Brooke: I think the idea of everyone being equal was a good idea to use for a sci-fi story. It was a good use of satire. Overall, I really love this story. I like Vonnegut’s descriptions. It makes me feel afraid of a future where this could happen, but even though anything is possible, I don’t think this kind of future could happen.

Charlie: It’s…okay…I liked the descriptions and the storytelling. If you asked me if I think it would happen, you know, fifty years ago if you told someone they would be surfing the internet on their phones, they would’ve said it couldn’t happen. So could this story happen? I say yes. I liked the idea, it’s a really good idea. I think I relate to Hazel, because I could be thinking about something really deeply and then 5 seconds later, forget about it. (mom’s note: this is SO true) And none for Gretchen Weiners, goodbye. (I told you we’re fluent in movie quotes in this house)

Family Consensus: 7.5

“The Troll Bridge” by Neil Gaiman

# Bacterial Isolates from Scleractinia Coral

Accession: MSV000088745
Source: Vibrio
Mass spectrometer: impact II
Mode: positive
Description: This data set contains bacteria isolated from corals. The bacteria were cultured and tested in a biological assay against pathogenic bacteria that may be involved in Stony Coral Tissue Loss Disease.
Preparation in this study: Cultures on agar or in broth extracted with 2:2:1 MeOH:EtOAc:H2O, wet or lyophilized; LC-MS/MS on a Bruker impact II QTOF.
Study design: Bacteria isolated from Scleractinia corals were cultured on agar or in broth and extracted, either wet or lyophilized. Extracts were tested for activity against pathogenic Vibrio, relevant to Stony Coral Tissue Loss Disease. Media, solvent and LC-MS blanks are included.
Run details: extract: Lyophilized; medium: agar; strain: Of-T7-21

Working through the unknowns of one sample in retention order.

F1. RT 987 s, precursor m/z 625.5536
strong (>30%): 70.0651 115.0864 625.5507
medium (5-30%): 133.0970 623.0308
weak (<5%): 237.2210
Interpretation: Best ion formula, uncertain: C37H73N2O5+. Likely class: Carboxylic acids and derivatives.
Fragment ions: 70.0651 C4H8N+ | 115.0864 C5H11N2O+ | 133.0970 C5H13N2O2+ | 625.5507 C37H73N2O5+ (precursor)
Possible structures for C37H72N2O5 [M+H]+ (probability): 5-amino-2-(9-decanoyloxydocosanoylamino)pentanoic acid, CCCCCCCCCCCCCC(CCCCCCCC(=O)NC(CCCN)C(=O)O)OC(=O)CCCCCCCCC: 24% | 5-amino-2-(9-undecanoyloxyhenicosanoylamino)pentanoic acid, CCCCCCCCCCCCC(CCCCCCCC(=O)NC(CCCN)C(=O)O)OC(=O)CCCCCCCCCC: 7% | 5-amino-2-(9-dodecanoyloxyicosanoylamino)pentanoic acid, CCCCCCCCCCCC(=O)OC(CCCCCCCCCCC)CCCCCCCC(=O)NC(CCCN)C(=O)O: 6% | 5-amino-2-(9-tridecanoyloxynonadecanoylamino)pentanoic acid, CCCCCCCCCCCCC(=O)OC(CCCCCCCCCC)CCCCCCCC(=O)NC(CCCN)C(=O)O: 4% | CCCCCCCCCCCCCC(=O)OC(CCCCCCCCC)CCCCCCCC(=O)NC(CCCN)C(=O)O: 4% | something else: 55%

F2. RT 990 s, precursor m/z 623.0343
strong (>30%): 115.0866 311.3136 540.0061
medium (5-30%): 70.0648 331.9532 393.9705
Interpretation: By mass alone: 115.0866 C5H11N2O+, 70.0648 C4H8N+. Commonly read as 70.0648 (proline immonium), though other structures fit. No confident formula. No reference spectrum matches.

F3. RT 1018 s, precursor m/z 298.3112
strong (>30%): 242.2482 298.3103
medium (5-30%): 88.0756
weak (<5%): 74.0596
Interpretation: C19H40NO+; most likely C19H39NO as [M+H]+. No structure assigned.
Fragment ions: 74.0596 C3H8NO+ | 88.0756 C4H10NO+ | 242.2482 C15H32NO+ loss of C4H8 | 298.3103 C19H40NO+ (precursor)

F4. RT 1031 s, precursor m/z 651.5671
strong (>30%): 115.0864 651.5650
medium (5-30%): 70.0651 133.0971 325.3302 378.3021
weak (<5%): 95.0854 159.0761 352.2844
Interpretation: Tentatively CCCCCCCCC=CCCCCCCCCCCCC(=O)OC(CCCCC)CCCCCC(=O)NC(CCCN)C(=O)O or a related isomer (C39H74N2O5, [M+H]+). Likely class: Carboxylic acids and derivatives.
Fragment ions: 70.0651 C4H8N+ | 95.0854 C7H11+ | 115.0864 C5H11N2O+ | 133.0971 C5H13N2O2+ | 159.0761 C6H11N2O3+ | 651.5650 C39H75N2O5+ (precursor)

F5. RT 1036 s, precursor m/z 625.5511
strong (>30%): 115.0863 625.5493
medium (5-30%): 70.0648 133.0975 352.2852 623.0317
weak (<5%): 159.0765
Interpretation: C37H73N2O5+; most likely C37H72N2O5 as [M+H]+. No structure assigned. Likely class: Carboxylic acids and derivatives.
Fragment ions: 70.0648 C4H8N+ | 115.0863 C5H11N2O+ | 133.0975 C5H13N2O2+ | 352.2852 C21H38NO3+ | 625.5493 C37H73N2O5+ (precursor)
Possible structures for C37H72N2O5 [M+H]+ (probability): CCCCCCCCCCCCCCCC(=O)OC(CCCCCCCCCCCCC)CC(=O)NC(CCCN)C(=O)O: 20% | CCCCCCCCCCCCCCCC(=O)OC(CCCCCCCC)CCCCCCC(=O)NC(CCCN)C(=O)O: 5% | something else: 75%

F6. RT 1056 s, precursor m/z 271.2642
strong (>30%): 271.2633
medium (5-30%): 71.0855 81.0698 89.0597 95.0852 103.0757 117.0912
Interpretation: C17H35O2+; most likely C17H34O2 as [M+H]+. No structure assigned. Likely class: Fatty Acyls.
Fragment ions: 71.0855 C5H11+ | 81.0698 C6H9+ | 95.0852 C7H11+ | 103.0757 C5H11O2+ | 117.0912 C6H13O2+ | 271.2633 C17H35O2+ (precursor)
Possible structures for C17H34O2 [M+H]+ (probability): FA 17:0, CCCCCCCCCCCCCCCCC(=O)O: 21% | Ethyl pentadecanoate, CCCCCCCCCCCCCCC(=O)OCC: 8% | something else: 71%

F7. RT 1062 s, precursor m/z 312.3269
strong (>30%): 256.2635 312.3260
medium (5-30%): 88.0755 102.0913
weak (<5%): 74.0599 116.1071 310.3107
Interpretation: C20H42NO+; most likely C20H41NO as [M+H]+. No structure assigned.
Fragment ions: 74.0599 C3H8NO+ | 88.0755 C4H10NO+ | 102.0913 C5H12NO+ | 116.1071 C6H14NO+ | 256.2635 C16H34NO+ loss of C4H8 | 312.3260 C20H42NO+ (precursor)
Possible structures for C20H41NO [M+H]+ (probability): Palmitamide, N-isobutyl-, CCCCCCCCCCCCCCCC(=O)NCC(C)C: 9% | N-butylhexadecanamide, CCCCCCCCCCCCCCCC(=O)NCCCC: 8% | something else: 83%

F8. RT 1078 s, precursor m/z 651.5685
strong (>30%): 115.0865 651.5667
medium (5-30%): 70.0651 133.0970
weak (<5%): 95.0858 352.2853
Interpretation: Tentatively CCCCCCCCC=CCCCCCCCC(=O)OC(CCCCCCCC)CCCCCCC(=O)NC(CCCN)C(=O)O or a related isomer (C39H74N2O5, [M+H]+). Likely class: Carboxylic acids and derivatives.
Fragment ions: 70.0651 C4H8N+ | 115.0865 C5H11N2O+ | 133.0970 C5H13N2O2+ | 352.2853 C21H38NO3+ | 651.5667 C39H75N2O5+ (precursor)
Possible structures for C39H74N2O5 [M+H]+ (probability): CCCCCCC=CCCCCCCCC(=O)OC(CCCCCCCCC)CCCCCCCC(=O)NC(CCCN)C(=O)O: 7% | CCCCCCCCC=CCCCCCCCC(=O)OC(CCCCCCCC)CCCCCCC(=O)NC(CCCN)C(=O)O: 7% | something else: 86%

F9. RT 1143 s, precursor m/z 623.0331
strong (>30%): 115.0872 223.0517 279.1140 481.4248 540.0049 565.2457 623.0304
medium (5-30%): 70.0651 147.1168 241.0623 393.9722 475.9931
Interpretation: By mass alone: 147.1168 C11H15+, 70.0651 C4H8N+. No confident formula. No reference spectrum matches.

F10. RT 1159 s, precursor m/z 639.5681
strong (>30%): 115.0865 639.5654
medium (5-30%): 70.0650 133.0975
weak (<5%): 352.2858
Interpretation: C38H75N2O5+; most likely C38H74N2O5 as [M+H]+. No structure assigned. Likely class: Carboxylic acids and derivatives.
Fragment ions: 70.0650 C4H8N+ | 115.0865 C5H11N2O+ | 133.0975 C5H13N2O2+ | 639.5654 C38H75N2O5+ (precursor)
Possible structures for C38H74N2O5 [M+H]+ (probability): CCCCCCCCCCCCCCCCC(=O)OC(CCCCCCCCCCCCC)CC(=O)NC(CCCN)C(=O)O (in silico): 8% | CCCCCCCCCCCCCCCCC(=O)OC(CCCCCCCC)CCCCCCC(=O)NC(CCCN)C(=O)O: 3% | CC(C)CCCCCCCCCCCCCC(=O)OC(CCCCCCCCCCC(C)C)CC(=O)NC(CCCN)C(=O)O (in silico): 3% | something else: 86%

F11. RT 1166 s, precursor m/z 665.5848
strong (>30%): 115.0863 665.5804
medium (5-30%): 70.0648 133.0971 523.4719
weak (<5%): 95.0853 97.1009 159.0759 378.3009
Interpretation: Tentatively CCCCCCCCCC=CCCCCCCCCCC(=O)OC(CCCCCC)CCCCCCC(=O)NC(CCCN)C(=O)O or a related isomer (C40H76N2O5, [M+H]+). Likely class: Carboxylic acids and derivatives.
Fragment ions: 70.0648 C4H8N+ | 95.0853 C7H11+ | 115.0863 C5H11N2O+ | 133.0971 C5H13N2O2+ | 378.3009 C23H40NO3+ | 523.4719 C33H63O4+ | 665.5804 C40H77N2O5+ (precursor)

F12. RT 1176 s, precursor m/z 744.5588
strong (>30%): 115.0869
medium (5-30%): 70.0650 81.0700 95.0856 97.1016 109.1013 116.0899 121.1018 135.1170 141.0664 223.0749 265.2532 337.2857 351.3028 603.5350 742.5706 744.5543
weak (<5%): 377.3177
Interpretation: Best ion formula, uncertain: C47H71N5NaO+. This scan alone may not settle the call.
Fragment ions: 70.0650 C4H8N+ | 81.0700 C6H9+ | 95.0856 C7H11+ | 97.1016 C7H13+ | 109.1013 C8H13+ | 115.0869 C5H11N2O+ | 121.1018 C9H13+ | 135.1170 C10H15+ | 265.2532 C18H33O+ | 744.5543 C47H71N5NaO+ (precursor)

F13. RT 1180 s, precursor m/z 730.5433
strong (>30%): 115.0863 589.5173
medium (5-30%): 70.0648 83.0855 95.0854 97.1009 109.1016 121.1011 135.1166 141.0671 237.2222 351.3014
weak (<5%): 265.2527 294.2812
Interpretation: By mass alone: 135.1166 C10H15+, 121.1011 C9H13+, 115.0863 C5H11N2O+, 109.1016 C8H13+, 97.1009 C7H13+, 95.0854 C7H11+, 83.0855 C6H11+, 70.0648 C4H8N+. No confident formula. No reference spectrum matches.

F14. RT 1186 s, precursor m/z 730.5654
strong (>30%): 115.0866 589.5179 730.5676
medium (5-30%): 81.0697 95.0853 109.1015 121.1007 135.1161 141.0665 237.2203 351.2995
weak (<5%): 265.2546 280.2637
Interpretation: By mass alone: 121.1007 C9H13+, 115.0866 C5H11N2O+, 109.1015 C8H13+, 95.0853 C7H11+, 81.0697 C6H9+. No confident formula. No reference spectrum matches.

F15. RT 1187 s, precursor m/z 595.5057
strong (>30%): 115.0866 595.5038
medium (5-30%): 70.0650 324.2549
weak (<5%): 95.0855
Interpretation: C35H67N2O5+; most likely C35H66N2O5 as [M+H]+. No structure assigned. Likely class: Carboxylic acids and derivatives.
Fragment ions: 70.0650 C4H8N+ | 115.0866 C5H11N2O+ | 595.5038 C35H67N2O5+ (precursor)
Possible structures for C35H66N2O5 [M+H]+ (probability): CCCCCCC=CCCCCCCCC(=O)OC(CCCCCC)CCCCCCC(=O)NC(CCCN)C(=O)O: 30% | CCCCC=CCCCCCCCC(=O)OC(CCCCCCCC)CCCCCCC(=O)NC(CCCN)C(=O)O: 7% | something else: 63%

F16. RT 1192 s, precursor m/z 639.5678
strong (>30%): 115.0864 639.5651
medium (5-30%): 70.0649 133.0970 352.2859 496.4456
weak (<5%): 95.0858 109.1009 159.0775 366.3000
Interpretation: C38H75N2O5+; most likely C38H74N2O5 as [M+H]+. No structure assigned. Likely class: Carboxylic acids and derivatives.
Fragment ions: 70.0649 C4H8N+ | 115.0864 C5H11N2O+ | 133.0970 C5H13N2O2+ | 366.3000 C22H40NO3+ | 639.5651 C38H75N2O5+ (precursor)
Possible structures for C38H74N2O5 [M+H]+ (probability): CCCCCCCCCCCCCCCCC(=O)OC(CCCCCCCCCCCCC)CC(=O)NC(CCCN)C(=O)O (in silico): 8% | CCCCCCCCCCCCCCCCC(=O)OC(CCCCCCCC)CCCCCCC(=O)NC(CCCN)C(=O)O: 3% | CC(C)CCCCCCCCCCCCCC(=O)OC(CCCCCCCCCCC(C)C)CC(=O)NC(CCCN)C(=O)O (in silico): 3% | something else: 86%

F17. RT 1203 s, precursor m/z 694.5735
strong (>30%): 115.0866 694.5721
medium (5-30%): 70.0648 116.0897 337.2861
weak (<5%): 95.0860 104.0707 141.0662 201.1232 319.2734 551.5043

This story is an homage to all the fairy tale trolls out there. It’s the story of Jack, who meets a troll under a bridge when he is very young, and convinces him not to eat his life, because he hasn’t lived yet.

Melissa: When I was young, I had an uncut copy of Grimm’s Fairy Tales that I loved. They were so honest, unlike the sanitized books commonly found in children’s libraries. Gaiman’s story, loosely based on “The Three Billy Goats Gruff,” had the same feel as those stories that I still love today. The ending drives home what it really means to live your life, as opposed to what you thought it would mean when you were young and full of dreams.

Joe: I thought the story was just OK. I didn’t get pulled in or care much about the main character, so I didn’t really care about what happened between him and the troll. I thought the story was well written and constructed nicely, I just didn’t connect.

Brooke: I liked it. It was a cool story. Gaiman’s description of a troll is almost exactly how I would imagine a troll. The ways in which Jack tried to trick the troll was a throwback to the Grimm Fairy Tales. I didn’t expect the ending, but I did really like it.